Glad that you solved your problem :slight_smile:

Your post made me curious. I tried to understand, but I didn’t get it.
Could you maybe explain a bit what the purpose of this YAMLread class is?

Sure! The entire idea around using Appdaemon is that you can write a more generic python class that can then be re-used. So for example, I have a generic RoomActions python class that handles the controllable media, lights, and switches in the room. I then use different YAML files to “describe” the components in the room, and what i want to do with them, as well as a Hue 4-button Dimmer switch (if it exists in the room).

For example, following is a YAML input for the training room Hue Switch:

  module: hue_switch_template
  class: HueSwitch
    - utilities
    - entity_dbase
  trigger_hue_switch: training_room_switch
  button_1_up: toggle_scene_sjc
  button_1_hold: toggle_scene_ksc
  button_2_up: brighten_tr_light
  button_2_hold: brighten_basement_bath_lights
  button_3_up: dim_tr_light
  button_3_hold: dim_basement_bath_lights
  button_4_up: shut_down_training_room

The python class HueSwitch simply toggles input_booleans that are named in the button line (i.e., input_boolean.toggle_scene_ksc.

Then, in the same YAML file, I include the following:

      module: room_actions_template_r1
      class: RoomActions
        - utilities
        - entity_dbase
        - util_media
        - util_lights_switches
        - toggle_scene_sjc
        - toggle_scene_ksc
        - shut_down_training_room
        - dim_tr_light
        - dim_basement_bath_lights
        - brighten_tr_light
        - brighten_basement_bath_lights
        - turn_on_tr_tv

These are all booleans that are read in by RoomActions using the read_yaml_file method:

self.input_booleans = self.args["input_booleans"]

The RoomActions initialize section sets callbacks for each of the above booleans:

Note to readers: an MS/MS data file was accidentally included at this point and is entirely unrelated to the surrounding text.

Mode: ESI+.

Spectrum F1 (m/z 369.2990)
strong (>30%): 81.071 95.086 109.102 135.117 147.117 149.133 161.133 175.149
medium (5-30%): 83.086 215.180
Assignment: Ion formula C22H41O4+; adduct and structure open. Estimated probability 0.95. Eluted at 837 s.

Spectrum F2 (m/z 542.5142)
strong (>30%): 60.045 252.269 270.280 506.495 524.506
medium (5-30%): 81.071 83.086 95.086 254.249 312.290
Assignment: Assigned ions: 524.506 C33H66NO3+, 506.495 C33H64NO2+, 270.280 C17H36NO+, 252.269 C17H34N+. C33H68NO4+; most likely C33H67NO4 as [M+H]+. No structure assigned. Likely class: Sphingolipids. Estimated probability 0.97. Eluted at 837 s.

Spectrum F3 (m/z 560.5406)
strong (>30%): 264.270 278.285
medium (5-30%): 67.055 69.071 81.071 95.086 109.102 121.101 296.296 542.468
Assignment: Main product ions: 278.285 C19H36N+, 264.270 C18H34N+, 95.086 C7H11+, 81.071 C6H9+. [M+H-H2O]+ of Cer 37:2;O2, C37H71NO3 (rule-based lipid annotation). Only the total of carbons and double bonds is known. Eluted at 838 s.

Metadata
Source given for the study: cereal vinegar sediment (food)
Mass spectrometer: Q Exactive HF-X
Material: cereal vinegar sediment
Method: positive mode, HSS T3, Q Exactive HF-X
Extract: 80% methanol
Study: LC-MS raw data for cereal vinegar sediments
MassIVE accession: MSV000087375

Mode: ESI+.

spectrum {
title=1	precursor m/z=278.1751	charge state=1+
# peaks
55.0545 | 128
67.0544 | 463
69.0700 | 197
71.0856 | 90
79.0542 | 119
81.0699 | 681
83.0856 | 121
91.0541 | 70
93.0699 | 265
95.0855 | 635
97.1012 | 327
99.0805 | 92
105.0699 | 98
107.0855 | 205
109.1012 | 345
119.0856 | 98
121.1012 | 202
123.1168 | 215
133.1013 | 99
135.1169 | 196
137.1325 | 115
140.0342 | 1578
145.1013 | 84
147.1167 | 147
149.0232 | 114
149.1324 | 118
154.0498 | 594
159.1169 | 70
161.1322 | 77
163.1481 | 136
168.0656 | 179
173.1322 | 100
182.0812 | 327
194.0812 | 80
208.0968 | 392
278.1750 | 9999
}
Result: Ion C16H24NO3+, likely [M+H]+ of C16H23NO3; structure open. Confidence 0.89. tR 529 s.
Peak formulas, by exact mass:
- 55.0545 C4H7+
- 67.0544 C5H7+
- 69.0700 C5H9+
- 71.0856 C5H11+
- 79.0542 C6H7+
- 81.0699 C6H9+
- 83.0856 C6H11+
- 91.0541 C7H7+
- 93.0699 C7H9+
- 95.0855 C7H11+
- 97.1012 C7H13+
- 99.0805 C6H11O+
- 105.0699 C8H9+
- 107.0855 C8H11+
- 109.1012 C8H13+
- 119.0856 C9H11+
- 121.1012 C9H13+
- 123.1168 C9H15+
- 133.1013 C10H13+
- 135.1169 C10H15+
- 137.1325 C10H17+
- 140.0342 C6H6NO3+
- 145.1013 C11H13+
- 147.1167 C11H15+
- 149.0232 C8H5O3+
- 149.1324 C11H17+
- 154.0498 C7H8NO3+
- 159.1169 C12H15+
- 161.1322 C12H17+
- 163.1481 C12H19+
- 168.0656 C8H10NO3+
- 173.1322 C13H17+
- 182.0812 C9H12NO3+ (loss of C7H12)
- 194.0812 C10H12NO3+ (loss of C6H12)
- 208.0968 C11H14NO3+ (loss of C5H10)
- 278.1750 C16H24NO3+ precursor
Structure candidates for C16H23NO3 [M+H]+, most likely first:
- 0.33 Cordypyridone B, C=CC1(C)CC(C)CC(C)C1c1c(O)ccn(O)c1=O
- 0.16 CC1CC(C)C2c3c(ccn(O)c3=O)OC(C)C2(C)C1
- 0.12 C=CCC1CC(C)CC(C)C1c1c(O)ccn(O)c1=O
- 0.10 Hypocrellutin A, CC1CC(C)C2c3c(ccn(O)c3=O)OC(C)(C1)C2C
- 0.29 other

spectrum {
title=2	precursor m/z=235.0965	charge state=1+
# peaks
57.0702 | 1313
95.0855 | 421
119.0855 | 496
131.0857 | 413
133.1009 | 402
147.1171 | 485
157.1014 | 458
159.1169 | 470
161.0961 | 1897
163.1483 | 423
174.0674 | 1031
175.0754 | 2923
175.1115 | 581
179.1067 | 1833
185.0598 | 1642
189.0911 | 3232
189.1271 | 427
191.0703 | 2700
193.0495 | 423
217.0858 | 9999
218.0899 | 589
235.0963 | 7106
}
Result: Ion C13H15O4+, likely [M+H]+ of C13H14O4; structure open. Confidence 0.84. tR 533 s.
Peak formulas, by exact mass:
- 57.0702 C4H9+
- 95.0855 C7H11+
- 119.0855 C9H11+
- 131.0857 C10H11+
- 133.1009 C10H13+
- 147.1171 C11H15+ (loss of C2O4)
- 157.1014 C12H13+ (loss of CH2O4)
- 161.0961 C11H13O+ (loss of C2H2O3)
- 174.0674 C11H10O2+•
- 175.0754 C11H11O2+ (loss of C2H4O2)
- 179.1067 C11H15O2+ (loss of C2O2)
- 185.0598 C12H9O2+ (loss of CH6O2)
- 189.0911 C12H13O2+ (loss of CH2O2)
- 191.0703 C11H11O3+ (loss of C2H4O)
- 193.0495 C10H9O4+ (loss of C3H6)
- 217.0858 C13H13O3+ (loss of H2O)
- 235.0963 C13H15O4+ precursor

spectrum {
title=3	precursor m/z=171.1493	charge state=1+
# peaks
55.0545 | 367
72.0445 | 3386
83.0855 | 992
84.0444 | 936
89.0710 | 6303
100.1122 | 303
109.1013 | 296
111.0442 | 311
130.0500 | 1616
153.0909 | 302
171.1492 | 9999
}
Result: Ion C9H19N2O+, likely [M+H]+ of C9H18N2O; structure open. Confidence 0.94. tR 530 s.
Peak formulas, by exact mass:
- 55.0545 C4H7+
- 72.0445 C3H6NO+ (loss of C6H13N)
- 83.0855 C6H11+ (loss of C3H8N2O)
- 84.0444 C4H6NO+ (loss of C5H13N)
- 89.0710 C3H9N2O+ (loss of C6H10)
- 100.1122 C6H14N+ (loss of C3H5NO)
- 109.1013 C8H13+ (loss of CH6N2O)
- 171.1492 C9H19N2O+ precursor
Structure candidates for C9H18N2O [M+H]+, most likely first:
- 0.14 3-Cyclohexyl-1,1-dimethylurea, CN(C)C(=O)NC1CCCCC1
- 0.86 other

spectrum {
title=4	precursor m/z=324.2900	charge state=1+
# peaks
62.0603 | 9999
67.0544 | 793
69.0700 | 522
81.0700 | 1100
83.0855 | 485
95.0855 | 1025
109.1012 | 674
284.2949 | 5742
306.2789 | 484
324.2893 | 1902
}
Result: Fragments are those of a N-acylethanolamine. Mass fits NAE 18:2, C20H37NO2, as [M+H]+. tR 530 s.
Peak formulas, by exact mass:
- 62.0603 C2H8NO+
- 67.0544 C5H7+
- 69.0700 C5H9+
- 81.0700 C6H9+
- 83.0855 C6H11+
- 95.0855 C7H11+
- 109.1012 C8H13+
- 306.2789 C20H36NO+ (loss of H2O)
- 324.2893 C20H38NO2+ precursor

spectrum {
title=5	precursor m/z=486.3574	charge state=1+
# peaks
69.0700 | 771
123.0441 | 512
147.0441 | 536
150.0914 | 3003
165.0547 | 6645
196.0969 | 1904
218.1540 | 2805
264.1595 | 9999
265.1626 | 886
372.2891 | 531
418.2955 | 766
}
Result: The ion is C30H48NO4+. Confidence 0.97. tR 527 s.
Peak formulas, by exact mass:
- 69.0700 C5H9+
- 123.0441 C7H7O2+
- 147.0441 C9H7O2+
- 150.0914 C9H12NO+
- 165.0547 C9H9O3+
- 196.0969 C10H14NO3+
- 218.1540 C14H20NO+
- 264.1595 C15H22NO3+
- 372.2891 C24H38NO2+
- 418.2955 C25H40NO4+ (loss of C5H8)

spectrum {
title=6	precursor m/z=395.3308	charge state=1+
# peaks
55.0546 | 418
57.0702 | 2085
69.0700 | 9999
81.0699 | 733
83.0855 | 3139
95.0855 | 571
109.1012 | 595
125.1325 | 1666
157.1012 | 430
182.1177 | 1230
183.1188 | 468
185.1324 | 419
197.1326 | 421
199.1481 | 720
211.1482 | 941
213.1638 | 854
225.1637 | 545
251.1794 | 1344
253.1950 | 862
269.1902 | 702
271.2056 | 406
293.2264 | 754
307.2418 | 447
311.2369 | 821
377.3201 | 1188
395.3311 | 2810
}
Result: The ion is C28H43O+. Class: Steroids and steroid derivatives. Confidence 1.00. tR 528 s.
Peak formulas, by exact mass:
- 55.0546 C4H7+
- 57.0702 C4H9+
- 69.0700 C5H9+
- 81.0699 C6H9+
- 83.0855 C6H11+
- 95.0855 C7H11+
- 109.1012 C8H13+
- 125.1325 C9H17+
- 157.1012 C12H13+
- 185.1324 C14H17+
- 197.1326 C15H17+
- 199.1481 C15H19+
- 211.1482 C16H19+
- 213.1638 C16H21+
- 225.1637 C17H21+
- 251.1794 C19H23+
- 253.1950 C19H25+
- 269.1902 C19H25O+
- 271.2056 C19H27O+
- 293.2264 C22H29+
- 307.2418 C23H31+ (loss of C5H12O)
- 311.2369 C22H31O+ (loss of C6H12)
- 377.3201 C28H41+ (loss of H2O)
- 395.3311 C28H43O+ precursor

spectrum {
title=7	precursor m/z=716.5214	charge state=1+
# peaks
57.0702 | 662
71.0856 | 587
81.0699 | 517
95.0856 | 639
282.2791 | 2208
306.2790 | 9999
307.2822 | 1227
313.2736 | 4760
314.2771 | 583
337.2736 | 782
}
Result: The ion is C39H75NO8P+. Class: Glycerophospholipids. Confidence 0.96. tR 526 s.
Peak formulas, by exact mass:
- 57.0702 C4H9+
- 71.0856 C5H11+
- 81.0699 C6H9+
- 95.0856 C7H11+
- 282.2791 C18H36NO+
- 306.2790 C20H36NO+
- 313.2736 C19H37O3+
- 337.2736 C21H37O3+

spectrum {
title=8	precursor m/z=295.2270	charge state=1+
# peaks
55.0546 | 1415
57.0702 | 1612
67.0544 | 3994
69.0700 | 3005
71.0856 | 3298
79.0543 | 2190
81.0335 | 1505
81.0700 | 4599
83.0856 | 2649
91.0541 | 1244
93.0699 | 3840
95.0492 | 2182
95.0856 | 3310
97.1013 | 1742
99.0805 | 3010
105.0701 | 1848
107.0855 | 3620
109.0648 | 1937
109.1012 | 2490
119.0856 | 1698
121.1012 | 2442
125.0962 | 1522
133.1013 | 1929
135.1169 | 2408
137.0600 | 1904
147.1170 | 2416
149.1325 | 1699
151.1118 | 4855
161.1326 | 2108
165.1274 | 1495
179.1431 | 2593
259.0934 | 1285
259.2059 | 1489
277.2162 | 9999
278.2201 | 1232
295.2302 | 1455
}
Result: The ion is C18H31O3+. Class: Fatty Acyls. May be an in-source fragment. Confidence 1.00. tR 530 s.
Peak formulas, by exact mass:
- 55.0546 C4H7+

for ib in self.input_booleans:                                          
     self.listen_state_handle_list.append(self.listen_state(self.cb_action_state, "input_boolean."+ib, new="on"))

I then have sections that describes what to do whenever one of these booleans is triggered (turn on a light, turn off a light, etc). For example:

      action: turn_on
      fname: "Training Room"
      entity: light.training_room
      bright: 250
      action: turn_off
      entity: light.basement_bathroom
      fname: 'Basement Bathroom'
      action: turn_on
      fname: 'TR Roku'
      channel: YouTube
      action: turn_on
      fname: 'Smart Plug TR Fans'

Using this technique, i have a YAML file for each room that starts another instance of RoomActions. The entire premise is that something triggers an input_boolean that is described in one of these files. Then the system takes actions described for that input_boolean.

Could i have done this in the basic HASS script and automation? That’s where i started. That became very complex very quickly. And scripts are not readily reusable (I’m big on reusable code - i only want to write it once, so if I ever decide to modify the logic, then I only have to do it in one spot).

Hope this gives you few ideas to get started with!

Thanks for the explanation. I’m using Appdaemon myself for quite some time now, I was just wondering about your approach.

To be honest I still don’t get why you are doing it this way.